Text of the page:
She Toppled the Wall
Shani Elitzur of the Technion, who recently received a research grant from the Ministry of Science, won third place in the international Falling Walls Lab competition
Shani Elitzur, a doctoral student at the Technion Faculty of Aerospace Engineering, won third place in the finals of the international Falling Walls Lab competition, which took place this week in Berlin. Elitzur, one of the competition’s 100 finalists, presented innovative technology for the production of hydrogen energy that could reduce dependence on oil through the use of hydrogen-based propulsion.
First place went to Sabrina Badir of the ETH Institute for Mechanical Systems in Zurich, for technology for the prevention of preterm birth, and second place went to Lian Willetts of the University of Alberta in Canada, for predicting prostate cancer metastasis on the basis of a single drop of blood.
Shani Elitzur recently received a grant from the Ministry of Science for developments in the field of alternative fuels for transportation – a NIS 300,000 grant that will enable her to continue her research. According to the Ministry of Science, Elitzur’s research program has demonstrated applied feasibility, which could soon lead to a development with commercial potential. Science Minister Ofir Akunis said in response to Elitzur’s win that “The ministry will continue to do much for the advancement of women in science and to support them on their way to a breakthrough. Elitzur’s win is not accidental – she is part of a growing number of women in Israel whose achievements in science, technology and innovation are a source of pride.”
Shani began her studies at the Technion as a member of the IDF Academic Reserve, and went on to earn a master’s degree and a doctorate. In her doctorate, under the guidance of Prof. Alon Gany and Dr. Valery Rosenband, she is developing an innovative technology for producing energy from hydrogen. According to Elitzur, “The idea of producing energy from hydrogen is not new, but since the density of hydrogen is low, its storage requires very intense compression or cooling to very low temperatures. These limitations, along with the safety aspects associated with the use of hydrogen, are the barriers currently preventing the extensive civil use of hydrogen energy.”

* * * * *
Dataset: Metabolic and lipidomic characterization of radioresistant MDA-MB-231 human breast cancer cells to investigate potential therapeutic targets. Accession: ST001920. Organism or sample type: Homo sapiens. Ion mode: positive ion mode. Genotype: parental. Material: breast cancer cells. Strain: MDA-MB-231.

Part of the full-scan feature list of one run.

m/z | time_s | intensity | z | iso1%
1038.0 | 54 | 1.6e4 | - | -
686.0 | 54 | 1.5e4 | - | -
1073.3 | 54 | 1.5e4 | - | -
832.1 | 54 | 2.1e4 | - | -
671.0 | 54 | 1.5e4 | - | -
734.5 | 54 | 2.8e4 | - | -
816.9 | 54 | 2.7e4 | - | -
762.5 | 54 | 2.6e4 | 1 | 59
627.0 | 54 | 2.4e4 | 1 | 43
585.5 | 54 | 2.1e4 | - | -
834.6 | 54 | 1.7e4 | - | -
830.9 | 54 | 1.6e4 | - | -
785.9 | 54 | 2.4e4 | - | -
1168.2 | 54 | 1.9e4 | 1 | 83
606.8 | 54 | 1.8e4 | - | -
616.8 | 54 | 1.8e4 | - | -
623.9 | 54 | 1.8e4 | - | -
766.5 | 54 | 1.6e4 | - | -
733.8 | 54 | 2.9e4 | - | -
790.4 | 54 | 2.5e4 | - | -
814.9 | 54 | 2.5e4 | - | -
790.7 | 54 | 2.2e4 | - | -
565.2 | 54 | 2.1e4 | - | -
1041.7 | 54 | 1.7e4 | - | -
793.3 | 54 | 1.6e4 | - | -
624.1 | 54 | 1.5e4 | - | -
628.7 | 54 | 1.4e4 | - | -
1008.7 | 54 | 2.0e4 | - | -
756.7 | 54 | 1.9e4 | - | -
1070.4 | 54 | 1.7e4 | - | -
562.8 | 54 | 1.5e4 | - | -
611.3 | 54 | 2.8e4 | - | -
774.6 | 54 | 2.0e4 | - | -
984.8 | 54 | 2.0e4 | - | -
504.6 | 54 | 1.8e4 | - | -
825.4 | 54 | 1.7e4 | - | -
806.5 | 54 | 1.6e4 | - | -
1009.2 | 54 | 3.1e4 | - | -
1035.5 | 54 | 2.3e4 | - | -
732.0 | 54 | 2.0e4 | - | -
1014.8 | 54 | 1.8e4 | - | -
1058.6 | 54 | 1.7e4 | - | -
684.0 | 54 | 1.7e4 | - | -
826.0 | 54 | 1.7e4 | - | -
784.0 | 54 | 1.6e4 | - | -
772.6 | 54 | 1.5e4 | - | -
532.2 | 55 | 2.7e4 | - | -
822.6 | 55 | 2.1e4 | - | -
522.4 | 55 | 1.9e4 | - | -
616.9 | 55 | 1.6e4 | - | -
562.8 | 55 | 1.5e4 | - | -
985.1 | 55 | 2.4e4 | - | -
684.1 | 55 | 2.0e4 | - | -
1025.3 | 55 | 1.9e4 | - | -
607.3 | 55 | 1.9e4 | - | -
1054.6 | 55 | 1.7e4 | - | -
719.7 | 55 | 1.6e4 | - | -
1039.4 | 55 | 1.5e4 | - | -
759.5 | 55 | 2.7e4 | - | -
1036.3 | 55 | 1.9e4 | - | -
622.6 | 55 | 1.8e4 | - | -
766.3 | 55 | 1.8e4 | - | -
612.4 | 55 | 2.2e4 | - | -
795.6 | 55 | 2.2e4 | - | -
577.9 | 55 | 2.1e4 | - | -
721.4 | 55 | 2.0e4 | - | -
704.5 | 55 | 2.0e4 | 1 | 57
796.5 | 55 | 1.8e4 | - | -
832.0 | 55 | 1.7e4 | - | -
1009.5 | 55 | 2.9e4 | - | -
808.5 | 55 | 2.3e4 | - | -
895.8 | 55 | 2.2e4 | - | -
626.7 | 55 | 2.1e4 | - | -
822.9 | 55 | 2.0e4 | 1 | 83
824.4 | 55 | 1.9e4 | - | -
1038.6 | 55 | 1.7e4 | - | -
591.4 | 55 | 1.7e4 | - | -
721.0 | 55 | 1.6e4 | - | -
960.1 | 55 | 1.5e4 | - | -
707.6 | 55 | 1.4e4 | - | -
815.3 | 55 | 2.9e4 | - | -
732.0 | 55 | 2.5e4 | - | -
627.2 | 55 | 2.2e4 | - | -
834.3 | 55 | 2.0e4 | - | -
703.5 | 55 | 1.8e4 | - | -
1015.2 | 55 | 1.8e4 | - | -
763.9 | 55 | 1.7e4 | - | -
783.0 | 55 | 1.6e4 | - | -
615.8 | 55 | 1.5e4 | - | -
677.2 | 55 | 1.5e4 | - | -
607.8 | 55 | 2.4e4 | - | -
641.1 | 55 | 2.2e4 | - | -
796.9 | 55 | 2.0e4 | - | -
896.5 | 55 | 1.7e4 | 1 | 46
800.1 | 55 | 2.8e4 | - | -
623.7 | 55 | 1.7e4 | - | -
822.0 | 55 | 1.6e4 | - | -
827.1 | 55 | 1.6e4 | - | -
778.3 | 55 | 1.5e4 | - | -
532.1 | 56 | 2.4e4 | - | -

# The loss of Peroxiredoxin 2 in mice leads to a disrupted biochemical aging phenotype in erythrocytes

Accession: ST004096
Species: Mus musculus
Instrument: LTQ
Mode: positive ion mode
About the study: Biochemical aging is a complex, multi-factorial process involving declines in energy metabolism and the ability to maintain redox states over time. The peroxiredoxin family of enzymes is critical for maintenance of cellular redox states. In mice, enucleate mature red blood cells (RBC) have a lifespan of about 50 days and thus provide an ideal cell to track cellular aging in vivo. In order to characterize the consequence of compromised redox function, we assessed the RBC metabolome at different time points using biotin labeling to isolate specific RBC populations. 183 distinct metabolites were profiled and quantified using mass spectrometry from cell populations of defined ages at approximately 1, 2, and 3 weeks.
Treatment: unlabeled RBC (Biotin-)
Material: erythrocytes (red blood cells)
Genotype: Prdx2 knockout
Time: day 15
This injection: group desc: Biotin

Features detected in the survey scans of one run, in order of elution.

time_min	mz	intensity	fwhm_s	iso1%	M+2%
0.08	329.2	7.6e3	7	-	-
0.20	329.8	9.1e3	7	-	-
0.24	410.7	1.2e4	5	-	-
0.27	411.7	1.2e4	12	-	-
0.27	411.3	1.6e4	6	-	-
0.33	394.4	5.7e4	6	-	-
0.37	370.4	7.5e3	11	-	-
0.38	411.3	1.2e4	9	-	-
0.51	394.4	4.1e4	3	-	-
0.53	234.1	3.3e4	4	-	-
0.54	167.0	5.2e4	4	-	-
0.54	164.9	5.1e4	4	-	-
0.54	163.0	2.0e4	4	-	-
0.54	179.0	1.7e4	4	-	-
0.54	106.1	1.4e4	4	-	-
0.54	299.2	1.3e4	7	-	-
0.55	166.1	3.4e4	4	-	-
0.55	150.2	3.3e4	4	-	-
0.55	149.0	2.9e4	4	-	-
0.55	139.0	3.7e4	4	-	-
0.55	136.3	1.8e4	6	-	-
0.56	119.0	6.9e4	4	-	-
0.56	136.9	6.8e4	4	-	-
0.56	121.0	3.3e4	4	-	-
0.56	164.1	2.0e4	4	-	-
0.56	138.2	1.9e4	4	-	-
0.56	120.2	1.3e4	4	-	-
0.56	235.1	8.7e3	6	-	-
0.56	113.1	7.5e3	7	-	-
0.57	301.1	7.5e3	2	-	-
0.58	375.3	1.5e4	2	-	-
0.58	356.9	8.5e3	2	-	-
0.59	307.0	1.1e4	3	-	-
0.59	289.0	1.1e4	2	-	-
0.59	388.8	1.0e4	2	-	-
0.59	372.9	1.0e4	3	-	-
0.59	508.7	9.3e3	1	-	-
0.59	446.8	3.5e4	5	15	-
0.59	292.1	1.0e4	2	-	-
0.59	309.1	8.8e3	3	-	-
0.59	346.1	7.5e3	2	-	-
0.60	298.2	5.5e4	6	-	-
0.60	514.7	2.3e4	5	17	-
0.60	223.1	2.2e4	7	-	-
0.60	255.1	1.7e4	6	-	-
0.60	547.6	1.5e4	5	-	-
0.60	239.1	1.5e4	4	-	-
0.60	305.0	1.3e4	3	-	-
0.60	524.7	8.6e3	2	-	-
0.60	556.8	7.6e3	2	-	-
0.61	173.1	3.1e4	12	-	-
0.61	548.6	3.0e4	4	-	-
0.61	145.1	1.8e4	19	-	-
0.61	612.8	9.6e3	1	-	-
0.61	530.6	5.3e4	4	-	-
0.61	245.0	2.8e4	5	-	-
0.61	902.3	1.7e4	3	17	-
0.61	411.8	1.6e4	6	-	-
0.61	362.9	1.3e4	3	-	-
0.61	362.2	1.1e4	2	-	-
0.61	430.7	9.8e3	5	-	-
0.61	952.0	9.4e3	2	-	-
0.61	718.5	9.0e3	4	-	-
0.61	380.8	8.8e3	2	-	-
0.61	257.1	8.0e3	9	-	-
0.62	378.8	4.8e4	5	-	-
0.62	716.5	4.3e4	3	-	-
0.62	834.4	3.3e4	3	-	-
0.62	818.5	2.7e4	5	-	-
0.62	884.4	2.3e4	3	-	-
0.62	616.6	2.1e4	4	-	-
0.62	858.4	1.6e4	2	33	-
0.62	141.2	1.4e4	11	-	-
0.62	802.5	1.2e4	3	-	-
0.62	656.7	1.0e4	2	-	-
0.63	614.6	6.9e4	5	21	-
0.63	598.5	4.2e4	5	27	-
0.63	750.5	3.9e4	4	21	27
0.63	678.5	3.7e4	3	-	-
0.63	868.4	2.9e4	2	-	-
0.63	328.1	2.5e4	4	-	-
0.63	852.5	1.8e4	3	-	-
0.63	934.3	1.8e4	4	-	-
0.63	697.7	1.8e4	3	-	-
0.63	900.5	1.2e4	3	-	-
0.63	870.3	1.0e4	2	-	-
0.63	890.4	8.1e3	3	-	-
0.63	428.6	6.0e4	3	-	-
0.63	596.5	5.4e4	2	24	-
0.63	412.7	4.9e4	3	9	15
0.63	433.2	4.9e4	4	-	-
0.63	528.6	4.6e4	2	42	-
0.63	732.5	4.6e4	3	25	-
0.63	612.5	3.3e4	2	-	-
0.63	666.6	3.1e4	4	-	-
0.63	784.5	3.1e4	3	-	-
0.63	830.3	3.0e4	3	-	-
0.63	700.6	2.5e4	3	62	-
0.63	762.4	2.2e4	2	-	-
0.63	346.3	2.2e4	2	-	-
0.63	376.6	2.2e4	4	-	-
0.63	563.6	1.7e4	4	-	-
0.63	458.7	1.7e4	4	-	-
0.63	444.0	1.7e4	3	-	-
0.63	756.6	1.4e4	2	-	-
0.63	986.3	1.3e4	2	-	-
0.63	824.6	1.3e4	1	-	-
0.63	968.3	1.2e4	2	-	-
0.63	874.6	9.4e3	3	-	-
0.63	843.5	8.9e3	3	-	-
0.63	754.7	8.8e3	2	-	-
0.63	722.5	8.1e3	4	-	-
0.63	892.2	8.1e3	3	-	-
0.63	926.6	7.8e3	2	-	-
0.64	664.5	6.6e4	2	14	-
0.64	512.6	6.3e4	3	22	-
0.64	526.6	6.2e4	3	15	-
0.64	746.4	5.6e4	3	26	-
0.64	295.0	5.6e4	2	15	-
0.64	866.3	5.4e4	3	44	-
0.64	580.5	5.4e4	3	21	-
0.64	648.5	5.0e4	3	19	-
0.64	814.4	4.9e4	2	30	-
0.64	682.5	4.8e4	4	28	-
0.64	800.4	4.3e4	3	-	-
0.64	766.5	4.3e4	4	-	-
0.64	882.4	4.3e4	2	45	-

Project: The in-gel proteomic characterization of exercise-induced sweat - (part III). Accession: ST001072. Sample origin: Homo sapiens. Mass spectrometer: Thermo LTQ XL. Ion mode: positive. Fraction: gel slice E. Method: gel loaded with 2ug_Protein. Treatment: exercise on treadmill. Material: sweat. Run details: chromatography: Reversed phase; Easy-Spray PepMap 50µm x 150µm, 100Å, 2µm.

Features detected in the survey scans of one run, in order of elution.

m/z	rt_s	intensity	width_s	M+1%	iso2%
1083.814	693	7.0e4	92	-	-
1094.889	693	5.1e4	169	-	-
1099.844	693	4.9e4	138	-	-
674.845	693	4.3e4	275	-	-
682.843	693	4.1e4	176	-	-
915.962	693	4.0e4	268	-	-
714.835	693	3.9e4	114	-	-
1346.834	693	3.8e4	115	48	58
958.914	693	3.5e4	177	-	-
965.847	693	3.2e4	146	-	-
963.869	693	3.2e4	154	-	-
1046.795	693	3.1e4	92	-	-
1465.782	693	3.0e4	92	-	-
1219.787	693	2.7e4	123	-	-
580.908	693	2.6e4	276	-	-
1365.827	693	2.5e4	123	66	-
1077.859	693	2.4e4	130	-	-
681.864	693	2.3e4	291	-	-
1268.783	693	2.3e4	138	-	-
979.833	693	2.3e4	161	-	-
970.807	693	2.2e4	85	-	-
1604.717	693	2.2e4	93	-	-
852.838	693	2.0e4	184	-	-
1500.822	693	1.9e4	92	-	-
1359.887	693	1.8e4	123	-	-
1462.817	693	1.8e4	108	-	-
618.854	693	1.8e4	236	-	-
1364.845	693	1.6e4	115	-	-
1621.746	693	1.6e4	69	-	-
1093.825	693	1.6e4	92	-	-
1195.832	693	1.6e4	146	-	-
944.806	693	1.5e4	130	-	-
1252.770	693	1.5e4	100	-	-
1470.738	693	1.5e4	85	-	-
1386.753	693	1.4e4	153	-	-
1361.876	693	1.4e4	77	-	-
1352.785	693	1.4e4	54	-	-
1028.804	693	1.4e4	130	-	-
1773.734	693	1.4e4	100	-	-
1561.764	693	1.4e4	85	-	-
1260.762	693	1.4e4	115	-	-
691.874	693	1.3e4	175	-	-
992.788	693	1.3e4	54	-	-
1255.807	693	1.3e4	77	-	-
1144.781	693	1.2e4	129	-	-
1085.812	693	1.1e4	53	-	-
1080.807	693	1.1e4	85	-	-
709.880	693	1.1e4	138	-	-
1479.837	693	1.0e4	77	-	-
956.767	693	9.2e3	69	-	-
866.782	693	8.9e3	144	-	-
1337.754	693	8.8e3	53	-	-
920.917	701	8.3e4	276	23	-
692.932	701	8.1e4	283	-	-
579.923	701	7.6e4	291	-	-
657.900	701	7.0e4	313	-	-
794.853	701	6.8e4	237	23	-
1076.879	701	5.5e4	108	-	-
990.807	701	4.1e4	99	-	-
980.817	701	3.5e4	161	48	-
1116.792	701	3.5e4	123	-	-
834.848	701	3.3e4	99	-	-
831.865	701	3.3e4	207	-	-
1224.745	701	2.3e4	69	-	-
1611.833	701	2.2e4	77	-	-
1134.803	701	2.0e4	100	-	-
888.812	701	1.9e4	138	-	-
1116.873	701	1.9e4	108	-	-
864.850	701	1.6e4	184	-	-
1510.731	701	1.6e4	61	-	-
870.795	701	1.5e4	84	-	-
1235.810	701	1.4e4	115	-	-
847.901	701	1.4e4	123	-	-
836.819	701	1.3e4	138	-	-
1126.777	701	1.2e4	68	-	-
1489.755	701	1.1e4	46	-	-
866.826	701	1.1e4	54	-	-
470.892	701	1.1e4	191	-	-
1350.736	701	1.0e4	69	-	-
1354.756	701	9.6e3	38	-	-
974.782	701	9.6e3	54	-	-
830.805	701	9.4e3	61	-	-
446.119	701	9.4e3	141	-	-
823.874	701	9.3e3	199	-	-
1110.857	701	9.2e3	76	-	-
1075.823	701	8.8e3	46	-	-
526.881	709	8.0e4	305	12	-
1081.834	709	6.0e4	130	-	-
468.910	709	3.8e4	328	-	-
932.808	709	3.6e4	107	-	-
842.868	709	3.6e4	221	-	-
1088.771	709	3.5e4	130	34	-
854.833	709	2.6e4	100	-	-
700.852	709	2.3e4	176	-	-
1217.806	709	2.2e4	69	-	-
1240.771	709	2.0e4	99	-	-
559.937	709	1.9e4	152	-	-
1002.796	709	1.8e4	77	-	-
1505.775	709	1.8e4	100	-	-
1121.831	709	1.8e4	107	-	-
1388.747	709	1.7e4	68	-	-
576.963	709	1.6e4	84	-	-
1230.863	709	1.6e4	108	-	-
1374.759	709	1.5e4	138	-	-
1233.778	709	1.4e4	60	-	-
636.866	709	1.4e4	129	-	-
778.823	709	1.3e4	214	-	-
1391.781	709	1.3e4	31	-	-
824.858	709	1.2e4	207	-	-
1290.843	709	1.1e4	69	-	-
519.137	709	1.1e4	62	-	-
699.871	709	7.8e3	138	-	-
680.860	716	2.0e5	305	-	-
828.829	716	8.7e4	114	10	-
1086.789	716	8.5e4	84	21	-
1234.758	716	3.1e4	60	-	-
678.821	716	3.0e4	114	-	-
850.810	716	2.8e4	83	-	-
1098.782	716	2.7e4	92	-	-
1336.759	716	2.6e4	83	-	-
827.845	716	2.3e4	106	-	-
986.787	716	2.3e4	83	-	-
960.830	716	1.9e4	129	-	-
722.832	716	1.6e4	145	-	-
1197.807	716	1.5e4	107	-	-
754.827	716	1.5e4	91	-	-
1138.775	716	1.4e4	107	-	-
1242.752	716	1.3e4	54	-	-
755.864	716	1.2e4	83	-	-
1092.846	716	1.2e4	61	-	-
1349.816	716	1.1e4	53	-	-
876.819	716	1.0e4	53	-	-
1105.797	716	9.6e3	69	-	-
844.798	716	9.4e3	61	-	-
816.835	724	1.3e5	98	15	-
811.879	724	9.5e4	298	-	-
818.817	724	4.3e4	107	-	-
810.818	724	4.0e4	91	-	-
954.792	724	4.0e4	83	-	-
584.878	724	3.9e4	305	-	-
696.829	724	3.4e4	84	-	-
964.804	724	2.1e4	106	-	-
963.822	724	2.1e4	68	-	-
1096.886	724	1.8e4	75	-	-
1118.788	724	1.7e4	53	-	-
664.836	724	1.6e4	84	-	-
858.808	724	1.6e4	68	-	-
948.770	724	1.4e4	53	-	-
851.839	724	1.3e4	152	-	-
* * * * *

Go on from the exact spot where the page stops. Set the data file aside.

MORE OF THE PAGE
In light of this fact, the Technion Faculty of Aerospace Engineering has developed a ‘portable plant’ for the production of hydrogen onsite – i.e. inside the car – without the need for storing it. The method is based on the interaction between aluminum and water in the presence of a very low dosage of an activating substance (2.5%). The electrical energy generated by the aluminum-water technology is higher by an order of magnitude than the electrical energy obtainable with the existing storage technologies, including lithium batteries.”
Falling Walls Lab is an international competition with the participation of 35 countries, and has been held in Berlin since 2011. The competition is intended for students for all degrees and for young (up to age 35) industrialists, entrepreneurs and faculty members. It is an interdisciplinary format which gives contestants the opportunity to present ideas, developments and inventions within a timeframe of just three minutes. The name of the competition is a tribute to the fall of the Berlin Wall, and the basic idea is that contestants will present breakthroughs that constitute breaking down ideological, technological and other “walls”. Elitzur took part in the international finals this week after having won first place in the Falling Walls Lab Israel competition two months ago. Falling Walls Lab Israel was held at the Technion as a joint initiative of the Technion Computer Engineering Center, the Bronica Entrepreneurship Center at the Technion, and Hebrew University of Jerusalem.